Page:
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I am trying to find the derivative of a pretty simple problem but I just can not force the answer to match the one provided by the book.

$ - \frac {(1+x^2)^\frac{1}{2}}{x}$

I mean it is a very simple problem and I get

$\frac {x^2 (1+x^2)^{-.5} - (1+x^2)^.5} {x^2}$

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You seem to be missing a factor of $\frac{1}{2}$, a $2x$ from the chain rule in the first term in the denominator, and the first factor of the first term in the denominator should be $x$, not $x^2$. I didn't check your signs. – Neal Apr 21 '12 at 16:00
@Neal I have 1/2 but it gets cancelled out from the 2x. The denominator should be $x^2$ – user138246 Apr 21 '12 at 16:01
If the denominator of the question is $x^2$, the denominator of the answer should be $x^4$. – Neal Apr 21 '12 at 16:03
You are fine, except you need to put a negative sign in front of the whole thing (or multiply the numerator by $-1$). – Joe Johnson 126 Apr 21 '12 at 16:04
@Neal I meant that the denominator is correct in that x is the original and the derivative is x^2 – user138246 Apr 21 '12 at 16:04
up vote 1 down vote accepted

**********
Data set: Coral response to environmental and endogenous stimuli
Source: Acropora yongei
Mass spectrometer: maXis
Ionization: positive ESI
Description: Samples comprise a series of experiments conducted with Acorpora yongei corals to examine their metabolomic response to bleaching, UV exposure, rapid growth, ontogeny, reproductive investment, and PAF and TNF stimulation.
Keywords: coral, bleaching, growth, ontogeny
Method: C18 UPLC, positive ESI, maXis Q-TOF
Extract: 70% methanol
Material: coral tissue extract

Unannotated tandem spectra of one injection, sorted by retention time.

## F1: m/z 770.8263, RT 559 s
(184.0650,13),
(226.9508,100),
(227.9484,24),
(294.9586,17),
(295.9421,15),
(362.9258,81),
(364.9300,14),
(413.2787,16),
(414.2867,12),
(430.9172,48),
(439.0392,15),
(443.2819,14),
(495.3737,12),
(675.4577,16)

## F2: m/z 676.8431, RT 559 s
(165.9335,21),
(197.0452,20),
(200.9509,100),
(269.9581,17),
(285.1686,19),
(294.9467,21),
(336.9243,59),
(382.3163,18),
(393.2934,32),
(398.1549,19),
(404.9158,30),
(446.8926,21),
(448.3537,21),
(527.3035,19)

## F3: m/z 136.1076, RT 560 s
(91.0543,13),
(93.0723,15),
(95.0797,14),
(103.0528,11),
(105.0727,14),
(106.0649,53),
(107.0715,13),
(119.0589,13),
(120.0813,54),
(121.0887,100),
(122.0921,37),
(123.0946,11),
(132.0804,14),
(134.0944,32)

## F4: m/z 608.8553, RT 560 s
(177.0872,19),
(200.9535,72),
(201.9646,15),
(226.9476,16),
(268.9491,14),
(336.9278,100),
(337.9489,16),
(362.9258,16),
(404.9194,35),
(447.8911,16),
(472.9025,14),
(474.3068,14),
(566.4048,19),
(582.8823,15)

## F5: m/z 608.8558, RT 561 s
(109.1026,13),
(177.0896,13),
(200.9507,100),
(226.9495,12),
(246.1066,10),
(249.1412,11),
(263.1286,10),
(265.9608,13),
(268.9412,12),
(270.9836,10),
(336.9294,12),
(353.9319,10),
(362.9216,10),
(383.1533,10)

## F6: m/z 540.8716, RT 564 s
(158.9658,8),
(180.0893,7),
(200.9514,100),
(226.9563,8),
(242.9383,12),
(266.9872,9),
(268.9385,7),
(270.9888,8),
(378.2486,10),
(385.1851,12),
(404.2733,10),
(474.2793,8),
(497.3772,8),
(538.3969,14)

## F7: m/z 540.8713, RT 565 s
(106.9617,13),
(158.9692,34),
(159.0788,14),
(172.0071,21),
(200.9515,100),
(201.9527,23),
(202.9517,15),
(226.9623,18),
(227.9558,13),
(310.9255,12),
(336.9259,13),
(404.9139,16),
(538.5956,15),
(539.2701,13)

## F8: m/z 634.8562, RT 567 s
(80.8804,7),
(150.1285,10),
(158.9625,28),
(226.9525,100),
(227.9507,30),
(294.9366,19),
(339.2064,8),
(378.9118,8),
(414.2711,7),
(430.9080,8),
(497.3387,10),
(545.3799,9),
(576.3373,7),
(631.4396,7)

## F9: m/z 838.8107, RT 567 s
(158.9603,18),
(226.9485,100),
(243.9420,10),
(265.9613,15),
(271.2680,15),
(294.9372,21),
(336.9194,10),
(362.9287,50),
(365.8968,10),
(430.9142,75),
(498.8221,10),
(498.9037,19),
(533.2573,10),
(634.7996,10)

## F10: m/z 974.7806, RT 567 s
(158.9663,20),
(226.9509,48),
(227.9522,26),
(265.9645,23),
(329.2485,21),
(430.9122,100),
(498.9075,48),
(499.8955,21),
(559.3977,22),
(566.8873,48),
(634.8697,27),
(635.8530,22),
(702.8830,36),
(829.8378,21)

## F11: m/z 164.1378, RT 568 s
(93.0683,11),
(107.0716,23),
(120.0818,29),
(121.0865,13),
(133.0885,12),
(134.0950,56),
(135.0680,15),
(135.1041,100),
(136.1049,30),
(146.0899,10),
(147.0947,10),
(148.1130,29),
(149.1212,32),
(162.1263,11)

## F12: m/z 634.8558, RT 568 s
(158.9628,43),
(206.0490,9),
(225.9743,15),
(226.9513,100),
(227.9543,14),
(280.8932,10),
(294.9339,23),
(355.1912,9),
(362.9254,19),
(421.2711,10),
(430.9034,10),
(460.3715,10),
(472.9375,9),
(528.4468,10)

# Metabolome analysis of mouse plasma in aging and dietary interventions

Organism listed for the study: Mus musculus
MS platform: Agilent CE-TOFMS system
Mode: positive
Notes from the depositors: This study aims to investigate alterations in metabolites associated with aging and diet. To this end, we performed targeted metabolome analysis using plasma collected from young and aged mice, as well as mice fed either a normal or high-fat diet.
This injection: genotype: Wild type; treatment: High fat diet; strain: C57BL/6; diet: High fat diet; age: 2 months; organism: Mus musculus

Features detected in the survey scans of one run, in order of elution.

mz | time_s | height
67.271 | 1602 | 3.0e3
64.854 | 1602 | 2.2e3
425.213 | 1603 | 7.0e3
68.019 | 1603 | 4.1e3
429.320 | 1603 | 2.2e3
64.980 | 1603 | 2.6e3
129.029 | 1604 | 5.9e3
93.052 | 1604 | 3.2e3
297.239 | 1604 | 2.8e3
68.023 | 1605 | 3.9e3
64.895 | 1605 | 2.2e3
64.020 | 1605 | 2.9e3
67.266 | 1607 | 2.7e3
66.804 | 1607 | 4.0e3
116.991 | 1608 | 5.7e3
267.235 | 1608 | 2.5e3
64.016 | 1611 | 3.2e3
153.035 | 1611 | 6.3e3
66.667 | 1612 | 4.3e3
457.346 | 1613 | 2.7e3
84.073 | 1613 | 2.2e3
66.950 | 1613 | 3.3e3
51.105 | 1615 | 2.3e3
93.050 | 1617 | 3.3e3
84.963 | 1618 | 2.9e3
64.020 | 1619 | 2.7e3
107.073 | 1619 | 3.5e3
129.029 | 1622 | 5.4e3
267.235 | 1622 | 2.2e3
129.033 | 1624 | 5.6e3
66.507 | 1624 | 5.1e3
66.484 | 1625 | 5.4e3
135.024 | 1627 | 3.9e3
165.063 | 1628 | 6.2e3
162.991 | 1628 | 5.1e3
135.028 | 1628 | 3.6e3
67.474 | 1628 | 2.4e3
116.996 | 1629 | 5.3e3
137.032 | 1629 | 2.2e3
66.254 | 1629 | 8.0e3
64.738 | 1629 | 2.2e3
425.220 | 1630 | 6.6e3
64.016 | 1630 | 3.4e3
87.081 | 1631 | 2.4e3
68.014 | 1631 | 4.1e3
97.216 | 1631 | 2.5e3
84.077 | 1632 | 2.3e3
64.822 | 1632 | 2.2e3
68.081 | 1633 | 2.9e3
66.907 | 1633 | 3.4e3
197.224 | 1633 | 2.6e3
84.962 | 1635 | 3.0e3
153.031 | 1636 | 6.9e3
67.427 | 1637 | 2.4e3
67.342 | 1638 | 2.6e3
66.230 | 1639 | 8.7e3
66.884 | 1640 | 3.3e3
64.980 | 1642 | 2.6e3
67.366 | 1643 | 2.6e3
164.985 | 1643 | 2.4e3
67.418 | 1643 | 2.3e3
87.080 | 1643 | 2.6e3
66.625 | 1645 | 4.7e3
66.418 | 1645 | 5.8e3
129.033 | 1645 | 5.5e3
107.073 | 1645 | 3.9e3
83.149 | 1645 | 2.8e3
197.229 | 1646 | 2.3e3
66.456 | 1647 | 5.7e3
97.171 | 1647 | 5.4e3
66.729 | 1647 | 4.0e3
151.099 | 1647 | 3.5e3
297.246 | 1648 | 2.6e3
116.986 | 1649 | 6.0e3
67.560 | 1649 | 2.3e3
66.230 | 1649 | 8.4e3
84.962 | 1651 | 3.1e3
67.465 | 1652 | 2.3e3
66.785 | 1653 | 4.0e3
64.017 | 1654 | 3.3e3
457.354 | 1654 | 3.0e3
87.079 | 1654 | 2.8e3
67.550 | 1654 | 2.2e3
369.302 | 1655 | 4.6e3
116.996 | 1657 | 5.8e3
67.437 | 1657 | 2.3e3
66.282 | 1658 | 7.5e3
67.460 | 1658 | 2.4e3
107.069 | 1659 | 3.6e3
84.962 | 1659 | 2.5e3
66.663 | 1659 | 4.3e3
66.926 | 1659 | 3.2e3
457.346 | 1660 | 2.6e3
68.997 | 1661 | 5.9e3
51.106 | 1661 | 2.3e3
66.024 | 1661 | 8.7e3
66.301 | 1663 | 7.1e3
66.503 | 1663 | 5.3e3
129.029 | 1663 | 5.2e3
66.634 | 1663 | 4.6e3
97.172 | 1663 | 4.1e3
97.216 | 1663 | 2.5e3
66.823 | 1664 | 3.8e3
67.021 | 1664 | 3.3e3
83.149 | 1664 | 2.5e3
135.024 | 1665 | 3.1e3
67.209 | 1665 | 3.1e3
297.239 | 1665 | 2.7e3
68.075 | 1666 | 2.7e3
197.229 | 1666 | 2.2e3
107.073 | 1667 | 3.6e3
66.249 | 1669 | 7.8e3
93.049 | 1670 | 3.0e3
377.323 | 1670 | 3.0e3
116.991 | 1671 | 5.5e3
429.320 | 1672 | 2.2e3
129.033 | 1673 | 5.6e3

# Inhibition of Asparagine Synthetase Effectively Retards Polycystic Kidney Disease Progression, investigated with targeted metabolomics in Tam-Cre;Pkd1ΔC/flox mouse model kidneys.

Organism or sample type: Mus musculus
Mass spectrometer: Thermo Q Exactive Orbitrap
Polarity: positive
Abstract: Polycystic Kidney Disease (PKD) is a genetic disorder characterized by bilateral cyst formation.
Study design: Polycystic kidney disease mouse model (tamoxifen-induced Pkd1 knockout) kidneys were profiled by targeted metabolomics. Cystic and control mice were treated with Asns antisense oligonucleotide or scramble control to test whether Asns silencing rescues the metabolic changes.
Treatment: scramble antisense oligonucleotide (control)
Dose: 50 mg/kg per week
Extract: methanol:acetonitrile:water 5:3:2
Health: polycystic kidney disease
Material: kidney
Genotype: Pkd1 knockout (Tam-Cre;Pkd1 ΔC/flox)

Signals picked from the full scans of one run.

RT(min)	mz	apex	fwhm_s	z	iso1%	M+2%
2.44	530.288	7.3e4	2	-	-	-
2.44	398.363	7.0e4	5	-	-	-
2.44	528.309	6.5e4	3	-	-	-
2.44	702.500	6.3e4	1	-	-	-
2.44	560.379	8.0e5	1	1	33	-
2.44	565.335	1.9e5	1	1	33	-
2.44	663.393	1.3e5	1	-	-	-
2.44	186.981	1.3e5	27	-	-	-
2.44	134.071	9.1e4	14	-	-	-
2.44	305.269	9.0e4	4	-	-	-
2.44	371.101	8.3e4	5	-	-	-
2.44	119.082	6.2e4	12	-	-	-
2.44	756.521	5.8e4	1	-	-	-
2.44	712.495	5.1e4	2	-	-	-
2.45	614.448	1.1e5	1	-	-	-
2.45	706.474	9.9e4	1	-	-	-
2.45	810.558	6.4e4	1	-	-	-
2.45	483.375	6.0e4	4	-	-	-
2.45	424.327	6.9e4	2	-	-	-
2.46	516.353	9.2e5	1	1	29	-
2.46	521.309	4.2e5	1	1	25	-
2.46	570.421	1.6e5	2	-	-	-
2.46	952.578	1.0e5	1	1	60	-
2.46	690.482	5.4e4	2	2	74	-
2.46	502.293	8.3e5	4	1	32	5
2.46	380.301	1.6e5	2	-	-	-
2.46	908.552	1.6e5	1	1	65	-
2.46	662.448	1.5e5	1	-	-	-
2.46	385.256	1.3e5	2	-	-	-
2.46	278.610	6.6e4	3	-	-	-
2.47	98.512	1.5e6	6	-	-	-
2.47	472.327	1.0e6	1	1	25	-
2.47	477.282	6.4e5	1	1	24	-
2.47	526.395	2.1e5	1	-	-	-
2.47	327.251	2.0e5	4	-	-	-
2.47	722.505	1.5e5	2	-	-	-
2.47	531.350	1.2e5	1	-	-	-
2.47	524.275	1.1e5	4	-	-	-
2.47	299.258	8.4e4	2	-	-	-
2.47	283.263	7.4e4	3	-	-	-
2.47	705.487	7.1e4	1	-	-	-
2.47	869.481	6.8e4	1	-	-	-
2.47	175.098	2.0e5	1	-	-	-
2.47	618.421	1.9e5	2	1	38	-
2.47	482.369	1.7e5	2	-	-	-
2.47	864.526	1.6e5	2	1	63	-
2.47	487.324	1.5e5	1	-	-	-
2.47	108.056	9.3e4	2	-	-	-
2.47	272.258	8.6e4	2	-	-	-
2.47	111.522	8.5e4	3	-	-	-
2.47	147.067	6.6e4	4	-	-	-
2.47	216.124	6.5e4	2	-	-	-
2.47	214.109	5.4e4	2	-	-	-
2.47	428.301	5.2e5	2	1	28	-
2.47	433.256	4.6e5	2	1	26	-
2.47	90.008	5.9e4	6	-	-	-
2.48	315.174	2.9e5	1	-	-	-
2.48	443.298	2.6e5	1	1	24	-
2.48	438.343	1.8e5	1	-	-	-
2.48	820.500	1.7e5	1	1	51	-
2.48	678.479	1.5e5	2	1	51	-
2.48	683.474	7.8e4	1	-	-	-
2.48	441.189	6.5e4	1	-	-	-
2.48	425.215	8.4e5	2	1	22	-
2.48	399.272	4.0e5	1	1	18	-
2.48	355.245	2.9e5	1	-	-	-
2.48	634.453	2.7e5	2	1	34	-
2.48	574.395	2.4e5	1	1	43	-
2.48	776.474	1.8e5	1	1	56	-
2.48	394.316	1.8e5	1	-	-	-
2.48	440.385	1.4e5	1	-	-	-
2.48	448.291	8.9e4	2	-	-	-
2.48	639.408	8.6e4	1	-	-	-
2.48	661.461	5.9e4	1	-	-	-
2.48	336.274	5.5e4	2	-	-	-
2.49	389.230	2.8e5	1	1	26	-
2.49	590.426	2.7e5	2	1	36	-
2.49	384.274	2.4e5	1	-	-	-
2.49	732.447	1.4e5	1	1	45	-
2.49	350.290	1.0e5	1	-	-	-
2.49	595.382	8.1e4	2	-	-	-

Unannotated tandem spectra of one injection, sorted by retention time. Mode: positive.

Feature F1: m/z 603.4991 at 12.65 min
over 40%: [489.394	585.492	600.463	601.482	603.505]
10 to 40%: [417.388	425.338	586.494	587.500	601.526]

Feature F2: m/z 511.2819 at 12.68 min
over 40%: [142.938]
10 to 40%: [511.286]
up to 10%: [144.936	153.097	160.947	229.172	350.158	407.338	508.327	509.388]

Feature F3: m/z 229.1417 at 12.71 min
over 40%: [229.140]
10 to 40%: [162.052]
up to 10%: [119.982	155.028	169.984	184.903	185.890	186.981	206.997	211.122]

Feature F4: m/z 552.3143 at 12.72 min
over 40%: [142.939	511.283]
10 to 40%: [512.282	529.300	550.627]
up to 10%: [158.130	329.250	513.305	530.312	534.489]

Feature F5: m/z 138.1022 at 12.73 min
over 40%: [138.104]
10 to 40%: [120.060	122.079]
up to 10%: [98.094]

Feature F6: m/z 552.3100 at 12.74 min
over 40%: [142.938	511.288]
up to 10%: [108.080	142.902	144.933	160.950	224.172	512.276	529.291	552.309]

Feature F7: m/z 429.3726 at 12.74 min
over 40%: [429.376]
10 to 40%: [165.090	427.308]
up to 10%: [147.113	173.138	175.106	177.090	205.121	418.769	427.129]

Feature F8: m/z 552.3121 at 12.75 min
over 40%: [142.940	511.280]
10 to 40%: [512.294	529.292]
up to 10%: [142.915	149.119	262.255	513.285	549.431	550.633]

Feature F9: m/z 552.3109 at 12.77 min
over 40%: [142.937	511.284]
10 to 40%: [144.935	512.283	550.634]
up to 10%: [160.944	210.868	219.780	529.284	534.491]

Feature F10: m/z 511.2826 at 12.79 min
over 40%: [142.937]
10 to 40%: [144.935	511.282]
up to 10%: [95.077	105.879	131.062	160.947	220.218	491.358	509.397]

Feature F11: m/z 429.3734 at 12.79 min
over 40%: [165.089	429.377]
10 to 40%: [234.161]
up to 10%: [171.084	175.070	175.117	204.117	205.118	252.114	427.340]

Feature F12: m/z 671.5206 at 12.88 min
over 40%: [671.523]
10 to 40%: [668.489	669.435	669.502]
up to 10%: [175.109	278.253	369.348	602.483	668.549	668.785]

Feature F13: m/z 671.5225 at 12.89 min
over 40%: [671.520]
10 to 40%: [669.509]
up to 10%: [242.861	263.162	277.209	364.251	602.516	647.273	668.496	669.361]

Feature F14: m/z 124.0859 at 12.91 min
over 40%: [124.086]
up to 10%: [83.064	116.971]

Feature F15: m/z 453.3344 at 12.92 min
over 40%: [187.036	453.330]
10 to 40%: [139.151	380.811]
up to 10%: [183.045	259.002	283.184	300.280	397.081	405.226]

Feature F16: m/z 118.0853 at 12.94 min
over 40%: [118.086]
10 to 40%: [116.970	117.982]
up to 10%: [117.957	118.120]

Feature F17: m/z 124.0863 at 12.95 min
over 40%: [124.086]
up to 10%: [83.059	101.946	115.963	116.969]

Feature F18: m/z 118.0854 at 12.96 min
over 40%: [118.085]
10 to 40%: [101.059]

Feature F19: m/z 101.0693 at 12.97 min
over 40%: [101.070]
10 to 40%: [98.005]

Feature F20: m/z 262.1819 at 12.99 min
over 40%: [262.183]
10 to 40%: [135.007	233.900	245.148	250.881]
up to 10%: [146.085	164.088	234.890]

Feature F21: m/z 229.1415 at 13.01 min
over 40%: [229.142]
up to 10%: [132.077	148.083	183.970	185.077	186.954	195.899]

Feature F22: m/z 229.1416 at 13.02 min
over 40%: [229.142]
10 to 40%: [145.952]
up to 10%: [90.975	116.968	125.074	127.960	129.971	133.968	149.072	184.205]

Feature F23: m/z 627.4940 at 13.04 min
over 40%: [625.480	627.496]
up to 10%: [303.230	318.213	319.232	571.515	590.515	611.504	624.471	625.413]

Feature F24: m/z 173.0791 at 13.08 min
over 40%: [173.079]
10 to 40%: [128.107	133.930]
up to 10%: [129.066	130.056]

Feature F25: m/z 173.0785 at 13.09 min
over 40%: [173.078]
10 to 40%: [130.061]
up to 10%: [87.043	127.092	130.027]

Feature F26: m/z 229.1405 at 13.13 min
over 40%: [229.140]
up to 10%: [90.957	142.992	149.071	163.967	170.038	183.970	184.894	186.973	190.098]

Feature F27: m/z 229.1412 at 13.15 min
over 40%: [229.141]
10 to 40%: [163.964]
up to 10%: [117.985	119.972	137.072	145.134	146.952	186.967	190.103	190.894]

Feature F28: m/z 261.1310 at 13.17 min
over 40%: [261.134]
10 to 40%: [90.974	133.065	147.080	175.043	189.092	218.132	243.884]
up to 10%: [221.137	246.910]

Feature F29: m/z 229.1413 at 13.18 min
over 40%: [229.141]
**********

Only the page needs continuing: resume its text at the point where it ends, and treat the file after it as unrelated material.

You have $f(x) = -\frac{g(x)}{h(x)}$ where $g(x) = (1+x^2)^{1/2}$ and $h(x) = x$. So you have

$$\begin{align} g'(x) &= \frac{1}{2}(1 + x^2)^{-1/2}\frac{d}{dx}(1 + x^2) = \frac{1}{2}(1 + x^2)^{-1/2}2x \\ h'(x) &= 1 \end{align} $$ Then just apply the quotient rule (as it looks like you are doing): $$ f'(x) = -\frac{g'(x)h(x) - g(x)h'(x)}{h(x)^2} = ... $$ EDIT: Note that you could also first rewrite your expression like: $$\begin{align} f(x) &= - \frac{(1+x^2)^{1/2}}{x} \\ &= -\left(\frac{1}{x^2}(1 + x^2)\right)^{1/2} \\ &= -(x^{-2} + 1)^{1/2} \end{align} $$ And then you wouldn't have to use the quotient rule, but could just use the chain rule.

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If I am not wrong the derivative should be: $$\frac{-\frac{1}{2}(1+x^2)^{-1/2}2x\cdot x+(1+x^2)^{1/2}}{x^2}=\frac{-(1+x^2)^{-1/2}(x^2+1-1)+(1+x^2)^{1/2}}{x^2}=\frac{(1+x^2)^{-1/2}}{x^2}$$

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